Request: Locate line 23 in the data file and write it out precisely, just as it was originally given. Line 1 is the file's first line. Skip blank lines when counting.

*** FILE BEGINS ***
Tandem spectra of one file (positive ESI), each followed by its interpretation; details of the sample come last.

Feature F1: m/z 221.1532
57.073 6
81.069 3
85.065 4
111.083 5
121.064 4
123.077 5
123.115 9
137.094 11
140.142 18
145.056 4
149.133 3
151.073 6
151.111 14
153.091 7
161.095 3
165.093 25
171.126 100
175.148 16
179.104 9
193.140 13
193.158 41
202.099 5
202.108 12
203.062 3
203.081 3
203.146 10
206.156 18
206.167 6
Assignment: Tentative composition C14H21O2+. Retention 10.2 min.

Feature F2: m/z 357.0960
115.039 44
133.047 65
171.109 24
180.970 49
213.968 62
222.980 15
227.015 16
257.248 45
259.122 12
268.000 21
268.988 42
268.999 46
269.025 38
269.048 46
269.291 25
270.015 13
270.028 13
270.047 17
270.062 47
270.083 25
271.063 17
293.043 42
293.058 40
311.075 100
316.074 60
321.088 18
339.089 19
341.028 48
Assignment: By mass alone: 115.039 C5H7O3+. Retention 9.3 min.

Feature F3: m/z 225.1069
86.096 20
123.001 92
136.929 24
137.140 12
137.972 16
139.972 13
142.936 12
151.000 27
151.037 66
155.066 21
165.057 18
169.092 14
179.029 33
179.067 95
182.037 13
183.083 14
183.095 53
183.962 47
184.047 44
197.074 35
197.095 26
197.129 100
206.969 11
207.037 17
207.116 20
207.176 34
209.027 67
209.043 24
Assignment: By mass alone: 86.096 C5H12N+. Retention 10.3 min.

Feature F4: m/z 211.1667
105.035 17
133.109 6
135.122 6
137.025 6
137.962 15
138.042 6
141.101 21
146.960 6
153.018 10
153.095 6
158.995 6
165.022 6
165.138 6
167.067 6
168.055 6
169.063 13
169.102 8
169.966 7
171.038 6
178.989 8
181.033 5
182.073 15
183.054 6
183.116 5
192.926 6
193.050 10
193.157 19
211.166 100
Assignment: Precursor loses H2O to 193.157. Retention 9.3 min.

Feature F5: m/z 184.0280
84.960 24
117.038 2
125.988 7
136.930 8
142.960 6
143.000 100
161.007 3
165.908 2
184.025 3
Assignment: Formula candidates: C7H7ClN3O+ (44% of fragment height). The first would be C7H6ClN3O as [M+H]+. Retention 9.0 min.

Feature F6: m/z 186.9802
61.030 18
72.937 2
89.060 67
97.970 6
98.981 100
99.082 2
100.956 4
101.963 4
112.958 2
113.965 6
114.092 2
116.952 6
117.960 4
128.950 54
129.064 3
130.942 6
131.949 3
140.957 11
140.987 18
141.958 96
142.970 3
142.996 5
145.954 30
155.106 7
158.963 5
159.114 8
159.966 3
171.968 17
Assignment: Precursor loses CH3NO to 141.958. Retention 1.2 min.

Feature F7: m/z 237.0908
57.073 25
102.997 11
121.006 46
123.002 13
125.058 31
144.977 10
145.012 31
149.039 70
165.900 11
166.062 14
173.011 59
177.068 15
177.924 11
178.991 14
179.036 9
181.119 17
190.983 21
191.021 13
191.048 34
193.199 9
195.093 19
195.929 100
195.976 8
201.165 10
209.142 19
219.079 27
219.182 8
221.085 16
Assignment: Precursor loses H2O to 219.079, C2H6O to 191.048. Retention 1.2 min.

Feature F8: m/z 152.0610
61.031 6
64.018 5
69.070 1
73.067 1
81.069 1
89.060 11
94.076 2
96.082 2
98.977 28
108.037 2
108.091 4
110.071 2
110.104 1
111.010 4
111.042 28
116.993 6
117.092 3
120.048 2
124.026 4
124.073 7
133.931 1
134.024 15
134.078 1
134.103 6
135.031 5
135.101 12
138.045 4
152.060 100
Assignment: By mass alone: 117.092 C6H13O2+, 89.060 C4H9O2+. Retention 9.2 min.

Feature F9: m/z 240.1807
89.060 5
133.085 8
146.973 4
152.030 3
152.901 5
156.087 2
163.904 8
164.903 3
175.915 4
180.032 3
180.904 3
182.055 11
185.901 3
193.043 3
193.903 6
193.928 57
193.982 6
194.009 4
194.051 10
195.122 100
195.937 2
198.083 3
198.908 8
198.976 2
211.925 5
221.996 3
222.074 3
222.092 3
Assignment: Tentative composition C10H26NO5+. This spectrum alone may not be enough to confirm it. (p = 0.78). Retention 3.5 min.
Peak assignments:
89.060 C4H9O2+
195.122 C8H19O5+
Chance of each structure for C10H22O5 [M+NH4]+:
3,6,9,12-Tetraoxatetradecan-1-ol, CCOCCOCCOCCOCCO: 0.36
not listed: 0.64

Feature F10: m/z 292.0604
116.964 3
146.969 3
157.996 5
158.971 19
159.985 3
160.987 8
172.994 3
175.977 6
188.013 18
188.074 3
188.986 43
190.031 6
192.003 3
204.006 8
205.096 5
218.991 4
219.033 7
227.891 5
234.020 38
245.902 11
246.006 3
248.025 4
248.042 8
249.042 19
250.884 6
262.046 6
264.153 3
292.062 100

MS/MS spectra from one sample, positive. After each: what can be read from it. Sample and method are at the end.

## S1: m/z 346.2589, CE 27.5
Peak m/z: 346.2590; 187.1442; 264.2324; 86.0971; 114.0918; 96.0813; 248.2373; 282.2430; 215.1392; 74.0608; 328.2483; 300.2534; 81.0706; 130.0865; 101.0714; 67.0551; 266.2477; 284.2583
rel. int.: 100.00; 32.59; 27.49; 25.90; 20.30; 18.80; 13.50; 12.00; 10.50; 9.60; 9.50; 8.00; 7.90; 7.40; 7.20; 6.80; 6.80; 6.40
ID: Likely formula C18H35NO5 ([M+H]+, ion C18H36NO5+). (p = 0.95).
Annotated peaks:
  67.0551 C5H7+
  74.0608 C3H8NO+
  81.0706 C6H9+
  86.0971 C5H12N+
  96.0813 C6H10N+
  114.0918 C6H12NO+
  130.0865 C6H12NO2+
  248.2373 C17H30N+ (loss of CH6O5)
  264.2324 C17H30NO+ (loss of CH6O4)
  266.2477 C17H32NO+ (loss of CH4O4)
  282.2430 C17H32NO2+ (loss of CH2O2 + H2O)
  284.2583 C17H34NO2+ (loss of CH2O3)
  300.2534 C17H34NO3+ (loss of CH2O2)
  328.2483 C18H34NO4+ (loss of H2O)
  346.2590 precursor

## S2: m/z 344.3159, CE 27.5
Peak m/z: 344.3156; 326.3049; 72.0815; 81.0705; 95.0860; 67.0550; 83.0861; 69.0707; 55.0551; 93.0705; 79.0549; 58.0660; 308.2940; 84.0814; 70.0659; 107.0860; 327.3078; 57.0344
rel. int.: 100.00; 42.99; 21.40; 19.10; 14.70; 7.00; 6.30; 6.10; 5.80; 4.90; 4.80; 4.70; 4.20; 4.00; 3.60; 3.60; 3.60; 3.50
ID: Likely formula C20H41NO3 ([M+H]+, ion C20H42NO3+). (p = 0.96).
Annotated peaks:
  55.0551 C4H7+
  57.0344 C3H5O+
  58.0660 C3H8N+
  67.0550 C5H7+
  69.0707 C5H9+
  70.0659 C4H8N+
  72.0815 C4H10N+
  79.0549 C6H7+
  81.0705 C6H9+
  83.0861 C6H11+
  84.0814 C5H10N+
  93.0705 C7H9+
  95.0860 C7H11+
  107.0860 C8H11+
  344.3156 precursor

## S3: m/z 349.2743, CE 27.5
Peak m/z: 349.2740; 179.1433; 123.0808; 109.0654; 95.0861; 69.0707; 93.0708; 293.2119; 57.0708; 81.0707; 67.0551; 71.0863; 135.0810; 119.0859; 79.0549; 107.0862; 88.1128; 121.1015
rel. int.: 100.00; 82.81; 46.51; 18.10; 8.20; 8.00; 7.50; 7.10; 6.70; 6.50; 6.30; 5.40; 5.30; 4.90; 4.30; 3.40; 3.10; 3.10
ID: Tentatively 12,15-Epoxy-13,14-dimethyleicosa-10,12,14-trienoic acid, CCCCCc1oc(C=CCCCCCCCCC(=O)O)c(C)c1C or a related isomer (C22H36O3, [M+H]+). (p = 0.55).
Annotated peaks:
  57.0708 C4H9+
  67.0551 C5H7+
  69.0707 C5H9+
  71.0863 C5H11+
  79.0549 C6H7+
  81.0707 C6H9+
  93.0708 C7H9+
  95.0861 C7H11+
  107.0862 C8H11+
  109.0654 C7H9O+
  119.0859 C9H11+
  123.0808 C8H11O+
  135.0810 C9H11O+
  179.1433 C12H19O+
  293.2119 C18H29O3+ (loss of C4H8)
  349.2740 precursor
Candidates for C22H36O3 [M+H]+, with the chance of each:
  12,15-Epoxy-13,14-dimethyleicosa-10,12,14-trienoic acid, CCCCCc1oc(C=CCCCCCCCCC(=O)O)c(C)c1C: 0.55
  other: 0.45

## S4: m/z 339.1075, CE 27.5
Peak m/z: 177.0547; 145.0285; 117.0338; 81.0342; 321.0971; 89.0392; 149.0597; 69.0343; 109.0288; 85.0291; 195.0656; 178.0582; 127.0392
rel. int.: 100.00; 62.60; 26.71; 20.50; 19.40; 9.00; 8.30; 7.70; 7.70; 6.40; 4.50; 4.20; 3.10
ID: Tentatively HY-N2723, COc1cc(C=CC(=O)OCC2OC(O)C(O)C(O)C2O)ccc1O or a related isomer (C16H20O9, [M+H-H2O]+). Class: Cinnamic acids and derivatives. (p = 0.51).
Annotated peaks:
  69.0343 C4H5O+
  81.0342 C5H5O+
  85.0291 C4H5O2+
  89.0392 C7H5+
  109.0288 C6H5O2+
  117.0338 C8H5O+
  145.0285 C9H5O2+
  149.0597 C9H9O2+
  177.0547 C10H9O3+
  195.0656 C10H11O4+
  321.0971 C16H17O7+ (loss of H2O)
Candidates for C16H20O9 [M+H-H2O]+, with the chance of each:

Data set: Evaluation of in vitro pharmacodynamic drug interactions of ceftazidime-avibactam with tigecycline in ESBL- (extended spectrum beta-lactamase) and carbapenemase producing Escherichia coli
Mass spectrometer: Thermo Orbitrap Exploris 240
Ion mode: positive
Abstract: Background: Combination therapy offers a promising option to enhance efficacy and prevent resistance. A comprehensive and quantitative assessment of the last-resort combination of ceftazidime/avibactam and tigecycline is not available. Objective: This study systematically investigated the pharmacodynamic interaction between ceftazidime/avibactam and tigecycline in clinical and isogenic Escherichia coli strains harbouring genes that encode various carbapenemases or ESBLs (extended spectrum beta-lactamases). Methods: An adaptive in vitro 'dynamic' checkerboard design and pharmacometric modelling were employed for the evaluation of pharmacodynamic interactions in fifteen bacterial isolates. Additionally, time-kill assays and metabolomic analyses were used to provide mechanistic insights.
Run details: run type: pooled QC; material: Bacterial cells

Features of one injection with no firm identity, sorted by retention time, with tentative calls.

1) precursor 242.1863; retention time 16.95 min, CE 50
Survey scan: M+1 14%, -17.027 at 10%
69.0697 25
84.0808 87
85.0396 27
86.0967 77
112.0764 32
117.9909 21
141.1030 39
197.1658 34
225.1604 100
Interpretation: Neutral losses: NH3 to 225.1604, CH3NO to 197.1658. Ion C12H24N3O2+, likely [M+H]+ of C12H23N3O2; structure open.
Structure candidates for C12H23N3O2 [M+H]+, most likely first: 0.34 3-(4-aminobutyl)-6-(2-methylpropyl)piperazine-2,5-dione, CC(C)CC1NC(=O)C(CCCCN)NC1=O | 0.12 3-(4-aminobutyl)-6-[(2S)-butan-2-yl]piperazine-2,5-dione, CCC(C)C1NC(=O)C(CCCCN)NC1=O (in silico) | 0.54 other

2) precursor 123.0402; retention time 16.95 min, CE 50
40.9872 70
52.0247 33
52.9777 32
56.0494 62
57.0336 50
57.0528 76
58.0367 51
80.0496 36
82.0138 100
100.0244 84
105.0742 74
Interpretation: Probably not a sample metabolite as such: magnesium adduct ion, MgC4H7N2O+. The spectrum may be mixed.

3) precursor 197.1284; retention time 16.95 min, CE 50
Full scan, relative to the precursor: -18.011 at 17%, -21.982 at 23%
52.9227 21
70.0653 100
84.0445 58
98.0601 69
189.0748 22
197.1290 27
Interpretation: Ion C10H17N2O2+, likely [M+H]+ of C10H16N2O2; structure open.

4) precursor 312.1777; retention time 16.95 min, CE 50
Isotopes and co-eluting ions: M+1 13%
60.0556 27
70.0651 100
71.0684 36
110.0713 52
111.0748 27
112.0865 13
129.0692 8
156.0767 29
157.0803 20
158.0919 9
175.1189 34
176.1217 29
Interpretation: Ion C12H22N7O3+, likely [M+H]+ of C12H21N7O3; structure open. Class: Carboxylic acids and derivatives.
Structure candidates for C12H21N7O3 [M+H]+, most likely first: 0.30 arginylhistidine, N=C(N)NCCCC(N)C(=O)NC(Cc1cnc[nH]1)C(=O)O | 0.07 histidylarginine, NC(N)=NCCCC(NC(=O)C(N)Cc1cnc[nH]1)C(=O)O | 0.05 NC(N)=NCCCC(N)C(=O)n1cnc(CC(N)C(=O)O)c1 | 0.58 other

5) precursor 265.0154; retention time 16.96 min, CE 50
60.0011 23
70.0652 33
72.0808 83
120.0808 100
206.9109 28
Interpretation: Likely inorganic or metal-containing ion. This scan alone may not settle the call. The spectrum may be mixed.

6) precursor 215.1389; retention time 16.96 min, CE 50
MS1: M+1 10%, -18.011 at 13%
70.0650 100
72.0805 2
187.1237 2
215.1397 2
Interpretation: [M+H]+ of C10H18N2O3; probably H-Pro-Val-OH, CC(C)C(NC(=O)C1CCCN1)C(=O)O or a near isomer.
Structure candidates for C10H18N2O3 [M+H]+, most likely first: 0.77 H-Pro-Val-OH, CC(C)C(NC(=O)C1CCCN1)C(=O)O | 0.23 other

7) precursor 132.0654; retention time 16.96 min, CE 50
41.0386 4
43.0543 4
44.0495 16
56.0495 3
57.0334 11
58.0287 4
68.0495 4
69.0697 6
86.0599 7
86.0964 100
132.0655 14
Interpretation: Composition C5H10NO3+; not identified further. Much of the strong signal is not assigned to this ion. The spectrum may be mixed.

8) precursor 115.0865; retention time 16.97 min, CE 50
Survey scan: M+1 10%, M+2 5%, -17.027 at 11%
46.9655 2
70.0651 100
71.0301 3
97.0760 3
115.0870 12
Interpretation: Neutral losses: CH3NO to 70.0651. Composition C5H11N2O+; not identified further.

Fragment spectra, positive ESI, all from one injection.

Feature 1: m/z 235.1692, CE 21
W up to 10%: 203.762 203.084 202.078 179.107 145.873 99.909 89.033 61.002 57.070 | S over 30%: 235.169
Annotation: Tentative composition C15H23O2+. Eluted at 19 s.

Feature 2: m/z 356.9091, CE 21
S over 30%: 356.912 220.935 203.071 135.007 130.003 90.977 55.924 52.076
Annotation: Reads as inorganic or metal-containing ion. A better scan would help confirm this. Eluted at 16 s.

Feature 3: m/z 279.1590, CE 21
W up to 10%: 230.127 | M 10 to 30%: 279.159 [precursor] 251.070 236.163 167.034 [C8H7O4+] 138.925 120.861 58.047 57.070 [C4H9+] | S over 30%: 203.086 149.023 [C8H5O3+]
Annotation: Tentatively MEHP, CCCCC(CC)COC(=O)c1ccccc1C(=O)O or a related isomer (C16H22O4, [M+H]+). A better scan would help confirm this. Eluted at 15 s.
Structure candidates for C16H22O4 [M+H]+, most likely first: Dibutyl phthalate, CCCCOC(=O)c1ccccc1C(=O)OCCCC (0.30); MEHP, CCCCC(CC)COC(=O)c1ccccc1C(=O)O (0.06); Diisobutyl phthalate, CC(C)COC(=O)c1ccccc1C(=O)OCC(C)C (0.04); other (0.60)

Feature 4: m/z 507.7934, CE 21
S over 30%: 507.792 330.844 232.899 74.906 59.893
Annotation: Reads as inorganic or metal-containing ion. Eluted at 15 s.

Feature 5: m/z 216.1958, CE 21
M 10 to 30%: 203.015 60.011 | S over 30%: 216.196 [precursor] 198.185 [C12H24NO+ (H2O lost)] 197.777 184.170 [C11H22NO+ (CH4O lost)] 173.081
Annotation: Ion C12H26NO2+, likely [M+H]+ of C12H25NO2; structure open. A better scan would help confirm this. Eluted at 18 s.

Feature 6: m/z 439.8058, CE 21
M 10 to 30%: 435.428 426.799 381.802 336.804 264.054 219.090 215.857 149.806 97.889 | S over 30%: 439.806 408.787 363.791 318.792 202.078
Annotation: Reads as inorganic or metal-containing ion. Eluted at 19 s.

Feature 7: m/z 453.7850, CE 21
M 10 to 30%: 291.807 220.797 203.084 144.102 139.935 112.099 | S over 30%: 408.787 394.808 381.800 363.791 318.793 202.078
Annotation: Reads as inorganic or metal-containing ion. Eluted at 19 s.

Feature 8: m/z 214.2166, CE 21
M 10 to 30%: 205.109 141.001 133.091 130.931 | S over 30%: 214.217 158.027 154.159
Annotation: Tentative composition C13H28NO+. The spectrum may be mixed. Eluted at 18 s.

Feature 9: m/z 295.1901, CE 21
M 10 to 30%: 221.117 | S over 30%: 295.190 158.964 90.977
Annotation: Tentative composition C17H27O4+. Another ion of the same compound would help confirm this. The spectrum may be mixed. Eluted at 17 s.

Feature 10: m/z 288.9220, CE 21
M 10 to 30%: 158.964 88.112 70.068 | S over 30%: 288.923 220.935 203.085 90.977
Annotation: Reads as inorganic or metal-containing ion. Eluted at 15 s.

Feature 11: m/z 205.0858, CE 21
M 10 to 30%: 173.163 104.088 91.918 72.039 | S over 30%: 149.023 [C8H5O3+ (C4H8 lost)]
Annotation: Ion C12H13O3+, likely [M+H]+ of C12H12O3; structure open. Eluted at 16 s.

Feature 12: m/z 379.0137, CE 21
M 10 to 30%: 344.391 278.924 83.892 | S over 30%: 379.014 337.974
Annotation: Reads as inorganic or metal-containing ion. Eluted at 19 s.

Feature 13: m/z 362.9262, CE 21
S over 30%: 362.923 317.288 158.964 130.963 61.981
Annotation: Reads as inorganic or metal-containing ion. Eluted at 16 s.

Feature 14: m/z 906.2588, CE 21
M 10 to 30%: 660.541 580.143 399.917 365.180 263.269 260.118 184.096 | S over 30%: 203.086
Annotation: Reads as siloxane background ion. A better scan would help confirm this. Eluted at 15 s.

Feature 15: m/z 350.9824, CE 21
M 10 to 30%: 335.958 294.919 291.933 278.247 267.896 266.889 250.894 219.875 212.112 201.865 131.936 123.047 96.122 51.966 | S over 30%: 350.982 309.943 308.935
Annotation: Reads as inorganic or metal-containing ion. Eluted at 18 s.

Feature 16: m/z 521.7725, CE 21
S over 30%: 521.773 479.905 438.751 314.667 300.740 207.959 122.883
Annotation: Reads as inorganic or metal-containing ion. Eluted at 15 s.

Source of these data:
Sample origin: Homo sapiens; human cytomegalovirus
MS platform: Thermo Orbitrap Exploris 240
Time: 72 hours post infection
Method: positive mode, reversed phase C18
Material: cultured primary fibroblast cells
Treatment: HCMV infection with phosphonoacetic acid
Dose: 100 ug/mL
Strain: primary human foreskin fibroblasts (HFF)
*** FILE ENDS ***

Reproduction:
193.158 41